ORLANDO, Fla. – When it comes to getting pregnant, a whole host of factors come into play, and that apparently includes a woman's diet. Some researchers even think a bad diet may lead to miscarriages. 34-year-old Sarah Hayes and her doctor think her drastic diet changes resulted in a new addition to her family.
After the birth of her son, Hayes and her husband wanted a second child. Doctors said her two miscarriages were normal, but she knew something just wasn't right.
"I didn't realize how unhealthy my body was. We had two miscarriages and the OB doctor I was seeing at the time, was not willing to investigate why that might have been happening," she said.
But Hayes' new doctor told her that her diet was what may be causing her miscarriages.
"For fertility purposes, if you have an unhealthy gut, you have unhealthy fertility, you have an unhealthy lifestyle, you have unhealthy other issues," explained Jose R. Fernandez, MD, Family Physician at JMJ Family Practice.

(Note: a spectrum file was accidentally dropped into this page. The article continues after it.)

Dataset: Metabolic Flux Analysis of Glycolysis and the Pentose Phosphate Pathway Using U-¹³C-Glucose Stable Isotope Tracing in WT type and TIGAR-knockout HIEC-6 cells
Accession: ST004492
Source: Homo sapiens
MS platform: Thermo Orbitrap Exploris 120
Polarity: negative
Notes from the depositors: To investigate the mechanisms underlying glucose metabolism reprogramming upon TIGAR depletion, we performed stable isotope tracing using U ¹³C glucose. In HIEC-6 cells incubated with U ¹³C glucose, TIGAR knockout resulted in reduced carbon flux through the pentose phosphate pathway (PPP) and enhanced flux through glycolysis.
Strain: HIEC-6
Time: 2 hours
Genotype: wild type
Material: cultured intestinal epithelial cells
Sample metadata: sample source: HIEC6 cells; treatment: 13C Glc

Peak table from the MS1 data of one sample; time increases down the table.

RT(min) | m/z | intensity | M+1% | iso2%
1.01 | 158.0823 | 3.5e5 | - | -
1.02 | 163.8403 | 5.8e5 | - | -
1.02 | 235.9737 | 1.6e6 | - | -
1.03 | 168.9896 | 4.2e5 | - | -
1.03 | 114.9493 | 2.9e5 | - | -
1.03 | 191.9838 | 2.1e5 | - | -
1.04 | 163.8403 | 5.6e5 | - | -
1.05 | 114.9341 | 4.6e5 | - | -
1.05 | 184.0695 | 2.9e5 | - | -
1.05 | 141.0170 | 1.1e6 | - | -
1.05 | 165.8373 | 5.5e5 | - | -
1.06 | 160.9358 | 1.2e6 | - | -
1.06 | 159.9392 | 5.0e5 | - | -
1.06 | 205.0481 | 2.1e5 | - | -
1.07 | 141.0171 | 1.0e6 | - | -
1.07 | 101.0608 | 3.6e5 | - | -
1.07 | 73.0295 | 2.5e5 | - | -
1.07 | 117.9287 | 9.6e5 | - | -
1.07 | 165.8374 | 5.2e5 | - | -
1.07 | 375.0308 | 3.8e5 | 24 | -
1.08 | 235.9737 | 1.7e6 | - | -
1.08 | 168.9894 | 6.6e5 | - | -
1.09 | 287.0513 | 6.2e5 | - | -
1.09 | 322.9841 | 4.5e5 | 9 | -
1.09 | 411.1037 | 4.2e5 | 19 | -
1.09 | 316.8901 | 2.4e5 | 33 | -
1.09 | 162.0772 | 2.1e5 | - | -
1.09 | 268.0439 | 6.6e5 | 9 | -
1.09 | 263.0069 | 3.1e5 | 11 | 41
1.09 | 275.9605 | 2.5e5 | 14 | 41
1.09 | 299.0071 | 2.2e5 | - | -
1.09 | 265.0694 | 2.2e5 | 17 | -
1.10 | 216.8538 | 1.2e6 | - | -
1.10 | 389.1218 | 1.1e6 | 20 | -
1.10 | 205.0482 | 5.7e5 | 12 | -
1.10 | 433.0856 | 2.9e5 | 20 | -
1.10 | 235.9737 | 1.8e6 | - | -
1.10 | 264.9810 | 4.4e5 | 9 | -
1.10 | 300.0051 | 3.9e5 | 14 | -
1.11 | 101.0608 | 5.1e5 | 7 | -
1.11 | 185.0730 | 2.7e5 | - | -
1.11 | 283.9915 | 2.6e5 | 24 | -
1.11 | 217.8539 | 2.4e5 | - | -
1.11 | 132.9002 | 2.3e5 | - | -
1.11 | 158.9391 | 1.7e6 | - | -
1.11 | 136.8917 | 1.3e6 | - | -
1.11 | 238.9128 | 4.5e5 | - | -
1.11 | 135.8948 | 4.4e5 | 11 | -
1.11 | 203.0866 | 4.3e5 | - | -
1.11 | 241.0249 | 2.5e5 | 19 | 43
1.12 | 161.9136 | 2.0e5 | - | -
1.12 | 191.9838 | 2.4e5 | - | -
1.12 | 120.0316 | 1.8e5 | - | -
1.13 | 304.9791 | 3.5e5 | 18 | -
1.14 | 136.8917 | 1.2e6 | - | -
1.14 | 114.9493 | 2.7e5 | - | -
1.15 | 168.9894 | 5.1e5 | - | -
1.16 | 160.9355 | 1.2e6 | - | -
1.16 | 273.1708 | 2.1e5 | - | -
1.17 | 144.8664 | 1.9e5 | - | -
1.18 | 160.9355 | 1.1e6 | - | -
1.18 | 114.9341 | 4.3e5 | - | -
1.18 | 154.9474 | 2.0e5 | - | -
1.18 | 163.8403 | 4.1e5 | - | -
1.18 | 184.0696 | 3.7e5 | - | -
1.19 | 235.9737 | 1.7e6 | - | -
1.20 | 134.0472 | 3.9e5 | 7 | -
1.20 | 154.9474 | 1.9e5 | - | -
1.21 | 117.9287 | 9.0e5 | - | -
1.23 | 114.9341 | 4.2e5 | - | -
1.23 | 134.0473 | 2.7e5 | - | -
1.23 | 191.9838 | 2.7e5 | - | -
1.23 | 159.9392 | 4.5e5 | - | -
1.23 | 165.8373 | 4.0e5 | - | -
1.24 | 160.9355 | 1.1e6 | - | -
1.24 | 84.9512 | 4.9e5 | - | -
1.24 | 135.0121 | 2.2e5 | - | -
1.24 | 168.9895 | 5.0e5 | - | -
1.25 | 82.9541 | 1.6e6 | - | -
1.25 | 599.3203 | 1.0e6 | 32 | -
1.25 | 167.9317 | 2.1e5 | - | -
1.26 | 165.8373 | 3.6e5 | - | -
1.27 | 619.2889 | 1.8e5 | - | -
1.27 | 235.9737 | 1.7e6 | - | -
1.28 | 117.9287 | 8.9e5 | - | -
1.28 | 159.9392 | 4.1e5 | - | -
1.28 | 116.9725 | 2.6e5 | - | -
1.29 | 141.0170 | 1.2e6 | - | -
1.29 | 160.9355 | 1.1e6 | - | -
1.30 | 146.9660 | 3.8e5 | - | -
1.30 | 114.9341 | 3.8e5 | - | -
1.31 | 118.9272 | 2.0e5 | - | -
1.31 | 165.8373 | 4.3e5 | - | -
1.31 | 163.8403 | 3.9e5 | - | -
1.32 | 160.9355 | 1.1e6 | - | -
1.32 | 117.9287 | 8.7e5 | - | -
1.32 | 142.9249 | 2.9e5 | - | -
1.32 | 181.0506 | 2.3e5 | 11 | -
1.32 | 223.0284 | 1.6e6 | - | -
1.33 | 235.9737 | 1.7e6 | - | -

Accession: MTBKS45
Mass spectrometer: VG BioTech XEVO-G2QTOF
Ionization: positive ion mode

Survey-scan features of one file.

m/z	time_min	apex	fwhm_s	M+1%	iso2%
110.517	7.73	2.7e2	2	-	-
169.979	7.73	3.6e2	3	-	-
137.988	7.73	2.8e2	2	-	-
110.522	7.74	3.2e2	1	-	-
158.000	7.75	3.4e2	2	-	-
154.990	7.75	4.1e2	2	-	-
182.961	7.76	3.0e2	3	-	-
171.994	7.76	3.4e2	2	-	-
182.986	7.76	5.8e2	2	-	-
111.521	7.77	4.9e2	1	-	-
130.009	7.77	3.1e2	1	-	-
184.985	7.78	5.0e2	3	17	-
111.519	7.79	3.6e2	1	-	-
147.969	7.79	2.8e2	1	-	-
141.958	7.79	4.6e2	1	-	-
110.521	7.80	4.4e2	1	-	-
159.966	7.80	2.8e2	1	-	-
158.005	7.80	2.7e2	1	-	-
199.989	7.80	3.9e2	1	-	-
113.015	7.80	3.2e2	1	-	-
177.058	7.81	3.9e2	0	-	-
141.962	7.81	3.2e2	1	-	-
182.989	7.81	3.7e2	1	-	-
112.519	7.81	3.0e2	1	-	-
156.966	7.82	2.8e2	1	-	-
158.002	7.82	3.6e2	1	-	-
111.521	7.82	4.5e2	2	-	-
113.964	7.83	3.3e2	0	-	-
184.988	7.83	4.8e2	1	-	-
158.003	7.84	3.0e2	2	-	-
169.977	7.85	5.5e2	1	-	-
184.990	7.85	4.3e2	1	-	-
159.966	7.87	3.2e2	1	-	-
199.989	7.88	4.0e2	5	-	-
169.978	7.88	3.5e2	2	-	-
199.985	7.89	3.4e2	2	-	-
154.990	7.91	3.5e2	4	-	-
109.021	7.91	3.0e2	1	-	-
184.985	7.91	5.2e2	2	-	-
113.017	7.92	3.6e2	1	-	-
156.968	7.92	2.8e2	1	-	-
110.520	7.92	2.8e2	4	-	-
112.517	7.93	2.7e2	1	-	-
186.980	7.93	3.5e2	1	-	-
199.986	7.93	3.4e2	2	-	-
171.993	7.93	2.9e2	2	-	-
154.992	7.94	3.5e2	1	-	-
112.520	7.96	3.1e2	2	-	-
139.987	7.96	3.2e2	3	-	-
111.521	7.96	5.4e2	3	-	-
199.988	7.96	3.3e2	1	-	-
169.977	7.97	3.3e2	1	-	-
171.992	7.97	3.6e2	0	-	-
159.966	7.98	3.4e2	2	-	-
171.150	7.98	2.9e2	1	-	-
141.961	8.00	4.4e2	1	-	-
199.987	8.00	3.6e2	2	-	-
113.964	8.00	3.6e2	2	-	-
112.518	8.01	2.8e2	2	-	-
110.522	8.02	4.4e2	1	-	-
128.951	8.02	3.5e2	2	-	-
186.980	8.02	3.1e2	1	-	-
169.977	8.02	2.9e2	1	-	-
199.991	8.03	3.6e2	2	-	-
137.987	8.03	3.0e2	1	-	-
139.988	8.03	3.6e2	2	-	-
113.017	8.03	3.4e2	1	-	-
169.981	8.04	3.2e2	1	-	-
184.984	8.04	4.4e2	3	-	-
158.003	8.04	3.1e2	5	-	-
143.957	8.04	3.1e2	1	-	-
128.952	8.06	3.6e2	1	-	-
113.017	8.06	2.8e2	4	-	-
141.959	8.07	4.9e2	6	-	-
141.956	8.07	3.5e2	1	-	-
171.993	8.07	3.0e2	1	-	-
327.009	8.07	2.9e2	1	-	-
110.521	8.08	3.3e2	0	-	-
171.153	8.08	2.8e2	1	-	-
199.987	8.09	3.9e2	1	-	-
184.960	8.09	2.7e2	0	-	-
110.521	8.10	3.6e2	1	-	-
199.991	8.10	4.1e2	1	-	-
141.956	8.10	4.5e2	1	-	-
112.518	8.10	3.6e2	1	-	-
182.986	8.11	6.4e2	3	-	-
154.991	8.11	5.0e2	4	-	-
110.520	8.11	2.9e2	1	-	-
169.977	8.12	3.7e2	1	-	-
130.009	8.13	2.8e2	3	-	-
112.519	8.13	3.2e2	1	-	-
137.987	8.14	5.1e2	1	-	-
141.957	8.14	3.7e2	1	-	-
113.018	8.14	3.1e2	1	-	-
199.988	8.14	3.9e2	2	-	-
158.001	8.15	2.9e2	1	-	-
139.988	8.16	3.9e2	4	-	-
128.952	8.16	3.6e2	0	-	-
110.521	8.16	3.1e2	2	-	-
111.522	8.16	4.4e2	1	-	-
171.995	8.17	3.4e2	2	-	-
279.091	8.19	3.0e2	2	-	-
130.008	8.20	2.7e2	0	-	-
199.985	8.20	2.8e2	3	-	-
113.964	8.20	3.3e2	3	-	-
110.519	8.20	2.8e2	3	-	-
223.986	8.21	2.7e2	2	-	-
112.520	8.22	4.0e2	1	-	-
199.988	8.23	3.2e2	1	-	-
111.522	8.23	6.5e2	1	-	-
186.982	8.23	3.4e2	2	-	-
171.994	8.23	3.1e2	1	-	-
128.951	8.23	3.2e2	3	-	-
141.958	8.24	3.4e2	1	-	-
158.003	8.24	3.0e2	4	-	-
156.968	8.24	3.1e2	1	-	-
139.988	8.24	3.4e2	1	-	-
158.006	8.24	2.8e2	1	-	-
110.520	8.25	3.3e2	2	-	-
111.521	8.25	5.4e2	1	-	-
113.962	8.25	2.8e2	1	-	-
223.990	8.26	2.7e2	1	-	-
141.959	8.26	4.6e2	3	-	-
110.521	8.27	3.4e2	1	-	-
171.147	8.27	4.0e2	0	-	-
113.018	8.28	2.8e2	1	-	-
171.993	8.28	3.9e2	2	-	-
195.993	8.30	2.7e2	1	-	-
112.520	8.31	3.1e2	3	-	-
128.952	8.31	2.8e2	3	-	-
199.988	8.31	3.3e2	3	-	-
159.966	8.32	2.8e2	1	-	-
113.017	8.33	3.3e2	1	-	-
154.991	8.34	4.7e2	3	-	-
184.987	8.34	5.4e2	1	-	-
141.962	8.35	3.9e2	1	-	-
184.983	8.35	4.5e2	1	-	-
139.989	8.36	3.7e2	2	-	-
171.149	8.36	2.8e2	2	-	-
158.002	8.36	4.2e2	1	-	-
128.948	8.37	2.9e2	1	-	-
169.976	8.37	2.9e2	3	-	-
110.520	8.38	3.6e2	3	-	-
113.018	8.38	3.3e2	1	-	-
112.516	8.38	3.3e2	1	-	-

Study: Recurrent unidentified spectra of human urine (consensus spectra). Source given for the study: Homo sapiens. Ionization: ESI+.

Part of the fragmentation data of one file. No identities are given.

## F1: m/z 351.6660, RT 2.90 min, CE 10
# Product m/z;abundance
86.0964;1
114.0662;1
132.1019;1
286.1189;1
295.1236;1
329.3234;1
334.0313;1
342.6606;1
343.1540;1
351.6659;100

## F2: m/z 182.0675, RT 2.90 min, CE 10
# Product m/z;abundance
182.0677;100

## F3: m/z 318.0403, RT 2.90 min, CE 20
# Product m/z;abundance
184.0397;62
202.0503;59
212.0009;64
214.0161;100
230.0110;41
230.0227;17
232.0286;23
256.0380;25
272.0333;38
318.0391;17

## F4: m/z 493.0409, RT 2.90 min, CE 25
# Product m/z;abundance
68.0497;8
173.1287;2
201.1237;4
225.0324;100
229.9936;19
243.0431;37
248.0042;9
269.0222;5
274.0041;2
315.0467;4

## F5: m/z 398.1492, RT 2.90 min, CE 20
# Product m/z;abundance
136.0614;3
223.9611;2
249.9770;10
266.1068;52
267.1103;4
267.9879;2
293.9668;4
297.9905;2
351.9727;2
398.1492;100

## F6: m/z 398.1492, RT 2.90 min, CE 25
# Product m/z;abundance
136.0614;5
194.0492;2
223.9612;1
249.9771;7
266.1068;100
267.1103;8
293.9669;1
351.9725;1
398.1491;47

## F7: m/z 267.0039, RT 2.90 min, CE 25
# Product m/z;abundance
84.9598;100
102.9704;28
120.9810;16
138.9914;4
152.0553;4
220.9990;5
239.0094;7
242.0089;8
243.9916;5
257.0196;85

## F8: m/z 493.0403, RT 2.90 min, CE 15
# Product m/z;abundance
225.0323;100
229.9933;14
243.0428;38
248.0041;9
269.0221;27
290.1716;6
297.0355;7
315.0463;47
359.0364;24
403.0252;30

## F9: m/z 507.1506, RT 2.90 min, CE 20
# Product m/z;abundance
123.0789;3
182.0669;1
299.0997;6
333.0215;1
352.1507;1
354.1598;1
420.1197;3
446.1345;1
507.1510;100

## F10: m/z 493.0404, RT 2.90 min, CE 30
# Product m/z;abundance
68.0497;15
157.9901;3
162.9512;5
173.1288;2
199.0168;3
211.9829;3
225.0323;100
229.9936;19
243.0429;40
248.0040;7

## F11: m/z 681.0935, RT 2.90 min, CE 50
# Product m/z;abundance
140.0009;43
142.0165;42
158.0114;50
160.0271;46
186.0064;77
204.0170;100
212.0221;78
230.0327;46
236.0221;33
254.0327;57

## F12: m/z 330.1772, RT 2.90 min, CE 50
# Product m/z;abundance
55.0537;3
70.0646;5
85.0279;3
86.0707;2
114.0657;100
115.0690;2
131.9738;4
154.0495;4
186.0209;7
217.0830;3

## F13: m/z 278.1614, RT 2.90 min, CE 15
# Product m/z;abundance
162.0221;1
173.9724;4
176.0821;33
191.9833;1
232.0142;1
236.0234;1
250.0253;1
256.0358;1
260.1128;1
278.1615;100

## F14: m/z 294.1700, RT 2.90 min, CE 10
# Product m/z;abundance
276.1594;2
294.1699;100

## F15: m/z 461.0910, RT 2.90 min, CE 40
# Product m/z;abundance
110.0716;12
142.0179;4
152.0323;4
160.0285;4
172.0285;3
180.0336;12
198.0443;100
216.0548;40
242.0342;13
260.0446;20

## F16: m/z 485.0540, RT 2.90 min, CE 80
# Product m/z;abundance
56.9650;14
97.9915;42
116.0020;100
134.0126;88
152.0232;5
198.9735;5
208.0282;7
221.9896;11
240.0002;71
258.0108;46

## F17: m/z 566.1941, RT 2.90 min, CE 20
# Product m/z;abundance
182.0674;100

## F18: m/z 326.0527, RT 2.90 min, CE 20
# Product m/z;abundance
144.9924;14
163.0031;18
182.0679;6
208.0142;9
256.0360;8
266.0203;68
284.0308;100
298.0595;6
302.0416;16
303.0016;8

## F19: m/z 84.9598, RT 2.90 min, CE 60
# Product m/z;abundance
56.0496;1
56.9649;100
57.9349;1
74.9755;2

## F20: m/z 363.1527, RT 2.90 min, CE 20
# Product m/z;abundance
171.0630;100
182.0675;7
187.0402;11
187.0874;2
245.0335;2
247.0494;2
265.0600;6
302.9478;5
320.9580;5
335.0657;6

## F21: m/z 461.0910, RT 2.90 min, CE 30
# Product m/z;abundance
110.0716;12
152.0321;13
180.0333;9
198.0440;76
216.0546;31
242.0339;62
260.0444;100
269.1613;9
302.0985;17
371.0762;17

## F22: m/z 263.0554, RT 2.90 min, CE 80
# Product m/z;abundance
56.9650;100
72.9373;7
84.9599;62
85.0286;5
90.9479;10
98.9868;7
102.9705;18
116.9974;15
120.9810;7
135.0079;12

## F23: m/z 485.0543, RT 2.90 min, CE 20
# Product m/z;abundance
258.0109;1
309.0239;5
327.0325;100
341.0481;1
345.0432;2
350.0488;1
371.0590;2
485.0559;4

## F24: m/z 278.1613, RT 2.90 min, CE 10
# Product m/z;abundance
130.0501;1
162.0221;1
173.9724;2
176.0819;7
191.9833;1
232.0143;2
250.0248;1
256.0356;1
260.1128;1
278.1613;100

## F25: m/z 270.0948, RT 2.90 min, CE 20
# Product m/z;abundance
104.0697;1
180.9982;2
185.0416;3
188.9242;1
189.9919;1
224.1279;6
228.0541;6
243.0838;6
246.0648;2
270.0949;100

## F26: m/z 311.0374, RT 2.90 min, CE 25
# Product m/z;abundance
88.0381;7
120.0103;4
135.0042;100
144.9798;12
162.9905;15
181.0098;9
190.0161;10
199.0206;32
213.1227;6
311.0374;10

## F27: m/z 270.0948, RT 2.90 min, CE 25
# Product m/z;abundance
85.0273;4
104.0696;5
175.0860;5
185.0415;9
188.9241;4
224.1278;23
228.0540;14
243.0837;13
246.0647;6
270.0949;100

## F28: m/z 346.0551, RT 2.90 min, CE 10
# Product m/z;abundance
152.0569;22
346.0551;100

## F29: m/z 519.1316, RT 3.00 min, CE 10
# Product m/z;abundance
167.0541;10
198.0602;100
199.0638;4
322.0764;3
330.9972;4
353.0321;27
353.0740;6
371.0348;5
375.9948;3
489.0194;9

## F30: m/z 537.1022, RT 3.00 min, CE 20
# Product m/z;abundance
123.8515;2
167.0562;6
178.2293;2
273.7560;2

So Hayes made big changes including eliminating gluten, dairy, grains and refined sugars from her diet.
"When women get pregnant, they feel that they can give into all their urges, to eat poorly. And really it's the most critical time to fuel your body because not only are you feeding you, but you're feeding the baby," Fernandez said.
Hayes said, "I think the benefit outweighs the sacrifice, it was very frustrating in the beginning, changing your entire way of eating. Paleo includes no grains, no dairy, no soy, no corn. I just know what I feel; I just know that I feel better."
Although scientific proof is lacking, Hayes is convinced her big dietary shift is a key reason baby Lucy joined the Hayes family.
Researchers from the Harvard School of Public Health, where they studied more than 17,000 women for eight years looking for a connection in general between diet and fertility, found a woman's fertility does improve by making simple changes in what she eats. The changes include eating a well-balanced diet and cutting down simple carbs found in snacks and fast foods.